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Abstract: TH-OR50

Immunotactoid Glomerulopathy: A Rare Entity with Monoclonal and Polyclonal Variants

Session Information

Category: Pathology and Lab Medicine

  • 1602 Pathology and Lab Medicine: Clinical

Authors

  • Nasr, Samih H., Mayo Foundation for Medical Education and Research, Rochester, Minnesota, United States
  • Kudose, Satoru, Columbia University Medical Center, New York, New York, United States
  • Said, Samar M., Mayo Foundation for Medical Education and Research, Rochester, Minnesota, United States
  • Santoriello, Dominick, Columbia University Medical Center, New York, New York, United States
  • Sethi, Sanjeev, Mayo Foundation for Medical Education and Research, Rochester, Minnesota, United States
  • Fidler, Mary E., Mayo Foundation for Medical Education and Research, Rochester, Minnesota, United States
  • Leung, Nelson, Mayo Foundation for Medical Education and Research, Rochester, Minnesota, United States
  • D'Agati, Vivette D., Columbia University Medical Center, New York, New York, United States
  • Markowitz, Glen S., Columbia University Medical Center, New York, New York, United States
Background

Immunotactoid glomerulopathy (ITG) is a rare disease currently classified as an MGRS lesion for which our understanding is limited.

Methods

73 patients with ITG were identified by retrospective review of all native renal biopsies received at two large renal pathology laboratories from 1993-2019.

Results

ITG biopsy incidence was 0.04%. Median age at diagnosis was 61 years, 86% were Caucasian, and there was no gender predilection. Patients presented with proteinuria (median 6.6 g/day, 58% with full nephrotic syndrome), hematuria (86%), and renal insufficiency (median creatinine 1.6 mg/dl). Hematologic disorders were present in 66%, including lymphoma in 41% (mainly CLL) and plasma cell dyscrasia in 26% (most commonly MGRS). 14% had underlying autoimmune disease and 33% had hypocomplementemia. Light microscopy revealed endocapillary proliferative (35%), membranoproliferative (29%) and membranous (29%) patterns. Immunohistochemical staining for DNAJB9 was negative on all cases tested. Electron microscopy showed microtubular deposits with diameter of 14-60 nm, hollow cores, frequent parallel alignment, and a predominant distribution outside of the lamina densa of the GBM. Immunofluorescence revealed IgG-dominant staining which was light chain restricted and IgG subclass restricted in 67% of cases (most commonly IgG-κ), indicating monoclonal composition. This finding was used to distinguish monoclonal ITG from polyclonal ITG. As compared to polyclonal ITG, monoclonal ITG had a higher incidence of lymphoma (53% vs. 11%), multiple myeloma (8% vs. 0), and MGRS (22% vs. 0). On follow up (median 47 months), 31% had complete remission, 11% partial remission, 35% persistent renal dysfunction, and 24% progressed to ESRD. The median survival (not reaching ESRD or death) was 123 months. Monoclonal ITG was more commonly treated with clone-directed therapy, which was associated with more frequent remission and less frequent ESRD compared to polyclonal ITG. ITG recurred within 10 months in 3 of 5 patients who received kidney transplants.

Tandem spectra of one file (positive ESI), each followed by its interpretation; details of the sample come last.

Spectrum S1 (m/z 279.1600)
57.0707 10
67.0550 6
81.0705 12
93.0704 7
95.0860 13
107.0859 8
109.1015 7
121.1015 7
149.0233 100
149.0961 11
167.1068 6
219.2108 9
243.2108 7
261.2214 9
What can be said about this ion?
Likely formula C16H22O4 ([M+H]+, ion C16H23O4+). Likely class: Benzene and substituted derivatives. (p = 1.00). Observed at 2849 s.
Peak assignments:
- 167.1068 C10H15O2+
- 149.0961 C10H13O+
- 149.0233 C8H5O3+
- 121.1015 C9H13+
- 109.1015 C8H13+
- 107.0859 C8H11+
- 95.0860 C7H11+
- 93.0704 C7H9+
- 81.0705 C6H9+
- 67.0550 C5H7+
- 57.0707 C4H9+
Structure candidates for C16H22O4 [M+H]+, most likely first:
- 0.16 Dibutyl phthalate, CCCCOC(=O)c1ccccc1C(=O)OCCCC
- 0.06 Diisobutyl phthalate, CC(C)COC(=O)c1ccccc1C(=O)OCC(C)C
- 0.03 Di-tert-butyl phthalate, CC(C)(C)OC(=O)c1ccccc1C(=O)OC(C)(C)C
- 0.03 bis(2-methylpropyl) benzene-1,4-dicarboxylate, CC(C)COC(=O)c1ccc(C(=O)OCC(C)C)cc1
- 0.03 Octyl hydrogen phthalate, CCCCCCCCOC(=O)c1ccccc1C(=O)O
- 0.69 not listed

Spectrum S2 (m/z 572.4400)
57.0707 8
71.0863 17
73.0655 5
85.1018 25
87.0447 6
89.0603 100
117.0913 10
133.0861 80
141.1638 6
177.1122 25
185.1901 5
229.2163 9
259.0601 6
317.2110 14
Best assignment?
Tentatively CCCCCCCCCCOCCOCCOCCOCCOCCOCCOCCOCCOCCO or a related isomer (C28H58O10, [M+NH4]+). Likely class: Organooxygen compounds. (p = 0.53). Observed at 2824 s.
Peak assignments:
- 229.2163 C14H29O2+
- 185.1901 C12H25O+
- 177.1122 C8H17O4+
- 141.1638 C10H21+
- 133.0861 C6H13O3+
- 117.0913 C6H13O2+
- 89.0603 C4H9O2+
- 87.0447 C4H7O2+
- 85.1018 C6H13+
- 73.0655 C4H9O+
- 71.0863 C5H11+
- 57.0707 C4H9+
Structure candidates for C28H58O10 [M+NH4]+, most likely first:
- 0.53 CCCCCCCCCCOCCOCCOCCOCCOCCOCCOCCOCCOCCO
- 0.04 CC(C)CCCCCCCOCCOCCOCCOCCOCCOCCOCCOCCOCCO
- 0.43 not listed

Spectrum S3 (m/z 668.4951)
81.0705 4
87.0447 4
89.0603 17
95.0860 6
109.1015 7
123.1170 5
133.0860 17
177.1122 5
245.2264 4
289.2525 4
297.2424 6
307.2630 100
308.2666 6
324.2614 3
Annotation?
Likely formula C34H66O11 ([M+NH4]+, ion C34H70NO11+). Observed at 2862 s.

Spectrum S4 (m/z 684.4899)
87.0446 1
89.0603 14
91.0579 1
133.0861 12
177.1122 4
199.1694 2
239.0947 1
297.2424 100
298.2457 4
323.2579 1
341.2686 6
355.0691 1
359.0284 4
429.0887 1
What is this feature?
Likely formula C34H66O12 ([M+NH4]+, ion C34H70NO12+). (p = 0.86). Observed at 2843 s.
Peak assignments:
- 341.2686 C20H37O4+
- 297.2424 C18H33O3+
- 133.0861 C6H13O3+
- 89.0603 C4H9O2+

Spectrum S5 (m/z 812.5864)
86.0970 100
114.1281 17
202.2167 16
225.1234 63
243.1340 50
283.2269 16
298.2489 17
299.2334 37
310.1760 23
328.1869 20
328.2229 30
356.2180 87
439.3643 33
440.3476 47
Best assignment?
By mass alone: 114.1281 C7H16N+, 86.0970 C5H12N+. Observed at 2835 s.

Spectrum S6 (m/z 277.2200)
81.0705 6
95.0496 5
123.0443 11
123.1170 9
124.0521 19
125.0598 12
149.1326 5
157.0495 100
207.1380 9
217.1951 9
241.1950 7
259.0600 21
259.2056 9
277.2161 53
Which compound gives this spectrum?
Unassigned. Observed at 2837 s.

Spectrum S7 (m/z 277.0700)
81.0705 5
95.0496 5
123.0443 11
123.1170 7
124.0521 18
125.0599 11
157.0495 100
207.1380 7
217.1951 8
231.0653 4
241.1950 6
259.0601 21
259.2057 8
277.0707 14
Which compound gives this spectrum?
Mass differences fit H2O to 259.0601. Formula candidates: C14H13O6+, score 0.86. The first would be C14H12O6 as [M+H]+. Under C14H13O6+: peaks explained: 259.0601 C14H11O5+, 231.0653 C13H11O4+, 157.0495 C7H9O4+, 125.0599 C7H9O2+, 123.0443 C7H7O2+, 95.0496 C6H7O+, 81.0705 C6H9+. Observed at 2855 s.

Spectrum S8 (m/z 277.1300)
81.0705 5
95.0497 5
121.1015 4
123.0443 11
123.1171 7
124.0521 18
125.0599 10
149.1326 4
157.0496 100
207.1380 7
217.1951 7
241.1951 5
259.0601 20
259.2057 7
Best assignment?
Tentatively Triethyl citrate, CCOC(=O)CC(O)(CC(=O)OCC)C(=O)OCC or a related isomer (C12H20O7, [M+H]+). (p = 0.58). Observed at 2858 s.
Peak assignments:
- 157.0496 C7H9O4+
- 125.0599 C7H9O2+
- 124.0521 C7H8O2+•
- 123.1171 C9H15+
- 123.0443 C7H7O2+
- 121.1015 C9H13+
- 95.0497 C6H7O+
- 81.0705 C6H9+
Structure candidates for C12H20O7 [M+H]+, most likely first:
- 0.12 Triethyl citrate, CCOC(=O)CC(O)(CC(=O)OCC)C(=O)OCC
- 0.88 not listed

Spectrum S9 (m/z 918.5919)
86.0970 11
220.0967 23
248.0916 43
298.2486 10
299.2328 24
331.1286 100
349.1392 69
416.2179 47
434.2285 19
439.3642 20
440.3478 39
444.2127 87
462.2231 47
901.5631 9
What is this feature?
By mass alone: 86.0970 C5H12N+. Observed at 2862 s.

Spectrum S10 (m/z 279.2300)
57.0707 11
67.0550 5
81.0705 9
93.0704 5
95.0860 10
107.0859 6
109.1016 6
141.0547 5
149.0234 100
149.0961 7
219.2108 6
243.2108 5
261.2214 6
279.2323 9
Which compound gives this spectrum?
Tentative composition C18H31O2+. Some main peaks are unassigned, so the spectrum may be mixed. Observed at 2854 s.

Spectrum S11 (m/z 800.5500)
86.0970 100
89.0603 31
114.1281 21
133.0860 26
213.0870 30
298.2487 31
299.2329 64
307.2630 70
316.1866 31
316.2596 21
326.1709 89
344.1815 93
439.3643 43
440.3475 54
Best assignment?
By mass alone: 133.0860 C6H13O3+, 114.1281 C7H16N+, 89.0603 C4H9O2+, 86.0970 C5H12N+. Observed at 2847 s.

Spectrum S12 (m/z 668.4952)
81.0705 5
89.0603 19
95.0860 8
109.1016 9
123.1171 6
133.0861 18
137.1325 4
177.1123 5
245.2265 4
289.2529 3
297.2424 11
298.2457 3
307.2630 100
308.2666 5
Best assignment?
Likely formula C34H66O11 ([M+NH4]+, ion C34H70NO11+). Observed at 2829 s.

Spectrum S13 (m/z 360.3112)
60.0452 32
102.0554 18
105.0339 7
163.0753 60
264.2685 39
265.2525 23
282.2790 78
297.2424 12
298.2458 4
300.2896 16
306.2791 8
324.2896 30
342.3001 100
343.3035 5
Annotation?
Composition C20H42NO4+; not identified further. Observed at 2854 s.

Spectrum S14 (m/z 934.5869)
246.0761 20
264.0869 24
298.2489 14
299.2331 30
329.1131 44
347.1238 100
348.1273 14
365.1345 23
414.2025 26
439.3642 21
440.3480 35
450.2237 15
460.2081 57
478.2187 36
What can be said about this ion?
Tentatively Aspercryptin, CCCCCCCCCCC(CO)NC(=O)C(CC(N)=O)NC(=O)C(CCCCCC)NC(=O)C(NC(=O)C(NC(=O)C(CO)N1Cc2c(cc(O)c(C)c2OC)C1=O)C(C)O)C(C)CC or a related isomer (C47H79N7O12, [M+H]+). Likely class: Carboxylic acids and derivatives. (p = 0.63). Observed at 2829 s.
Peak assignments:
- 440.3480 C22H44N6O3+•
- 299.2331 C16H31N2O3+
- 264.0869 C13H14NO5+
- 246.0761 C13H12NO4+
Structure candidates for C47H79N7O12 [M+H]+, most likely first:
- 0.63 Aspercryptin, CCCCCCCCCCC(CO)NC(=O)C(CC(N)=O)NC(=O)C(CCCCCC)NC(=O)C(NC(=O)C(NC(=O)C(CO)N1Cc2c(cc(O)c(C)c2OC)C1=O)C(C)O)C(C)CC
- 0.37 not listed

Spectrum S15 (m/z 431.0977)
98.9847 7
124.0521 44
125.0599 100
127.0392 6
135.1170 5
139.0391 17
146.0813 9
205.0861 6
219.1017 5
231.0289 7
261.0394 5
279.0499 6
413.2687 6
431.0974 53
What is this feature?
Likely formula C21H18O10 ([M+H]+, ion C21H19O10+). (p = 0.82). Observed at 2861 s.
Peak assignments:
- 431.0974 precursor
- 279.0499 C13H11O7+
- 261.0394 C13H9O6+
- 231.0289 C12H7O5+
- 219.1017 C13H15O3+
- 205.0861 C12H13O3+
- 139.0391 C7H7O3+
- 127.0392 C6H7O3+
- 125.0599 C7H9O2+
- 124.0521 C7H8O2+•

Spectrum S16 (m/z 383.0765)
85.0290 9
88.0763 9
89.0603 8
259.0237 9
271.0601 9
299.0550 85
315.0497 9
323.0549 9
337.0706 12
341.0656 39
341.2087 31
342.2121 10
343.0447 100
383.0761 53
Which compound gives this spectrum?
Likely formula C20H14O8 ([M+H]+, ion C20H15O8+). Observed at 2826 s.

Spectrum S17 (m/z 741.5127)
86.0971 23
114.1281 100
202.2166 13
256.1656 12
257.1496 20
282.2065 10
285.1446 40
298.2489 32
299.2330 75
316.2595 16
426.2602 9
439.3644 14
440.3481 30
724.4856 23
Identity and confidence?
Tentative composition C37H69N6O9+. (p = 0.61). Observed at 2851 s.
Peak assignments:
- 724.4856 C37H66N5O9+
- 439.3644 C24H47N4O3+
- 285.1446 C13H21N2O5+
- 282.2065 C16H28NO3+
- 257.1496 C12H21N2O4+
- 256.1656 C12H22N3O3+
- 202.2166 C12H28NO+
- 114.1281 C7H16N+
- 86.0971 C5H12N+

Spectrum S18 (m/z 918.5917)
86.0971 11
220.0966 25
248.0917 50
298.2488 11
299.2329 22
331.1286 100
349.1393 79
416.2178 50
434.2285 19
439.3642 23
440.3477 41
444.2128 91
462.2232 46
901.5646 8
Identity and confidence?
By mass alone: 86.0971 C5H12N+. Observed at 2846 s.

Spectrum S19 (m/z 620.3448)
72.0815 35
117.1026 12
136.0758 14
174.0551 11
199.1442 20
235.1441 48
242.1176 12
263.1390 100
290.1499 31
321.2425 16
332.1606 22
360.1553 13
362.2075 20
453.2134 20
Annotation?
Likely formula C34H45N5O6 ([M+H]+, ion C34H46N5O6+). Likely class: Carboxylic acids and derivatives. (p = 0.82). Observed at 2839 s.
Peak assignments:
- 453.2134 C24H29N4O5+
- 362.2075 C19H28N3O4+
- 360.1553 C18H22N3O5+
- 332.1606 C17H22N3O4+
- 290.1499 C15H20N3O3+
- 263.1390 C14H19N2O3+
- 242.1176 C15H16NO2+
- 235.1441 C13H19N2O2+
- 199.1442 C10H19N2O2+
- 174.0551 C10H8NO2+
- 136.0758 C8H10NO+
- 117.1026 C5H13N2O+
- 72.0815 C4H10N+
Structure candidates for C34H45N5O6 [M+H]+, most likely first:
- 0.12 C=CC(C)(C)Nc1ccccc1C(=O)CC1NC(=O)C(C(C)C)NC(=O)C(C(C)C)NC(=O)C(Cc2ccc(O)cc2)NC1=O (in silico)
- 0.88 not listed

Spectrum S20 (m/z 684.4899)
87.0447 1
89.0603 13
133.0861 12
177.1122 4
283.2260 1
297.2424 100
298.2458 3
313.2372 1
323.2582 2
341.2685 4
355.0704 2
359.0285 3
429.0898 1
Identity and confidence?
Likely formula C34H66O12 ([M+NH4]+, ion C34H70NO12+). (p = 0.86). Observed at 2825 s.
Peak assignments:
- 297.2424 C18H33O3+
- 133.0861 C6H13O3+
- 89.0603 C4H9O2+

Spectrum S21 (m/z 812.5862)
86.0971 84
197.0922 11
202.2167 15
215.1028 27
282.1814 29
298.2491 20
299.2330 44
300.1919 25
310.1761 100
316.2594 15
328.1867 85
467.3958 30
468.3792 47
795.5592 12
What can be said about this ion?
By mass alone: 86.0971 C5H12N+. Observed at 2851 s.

Conclusion

ITG is an extremely rare disease. Based on our observations, we propose that ITG should be subclassified as two overlapping but distinct entities – monoclonal ITG and polyclonal ITG. Prognosis is good if the underlying hematologic condition is treated.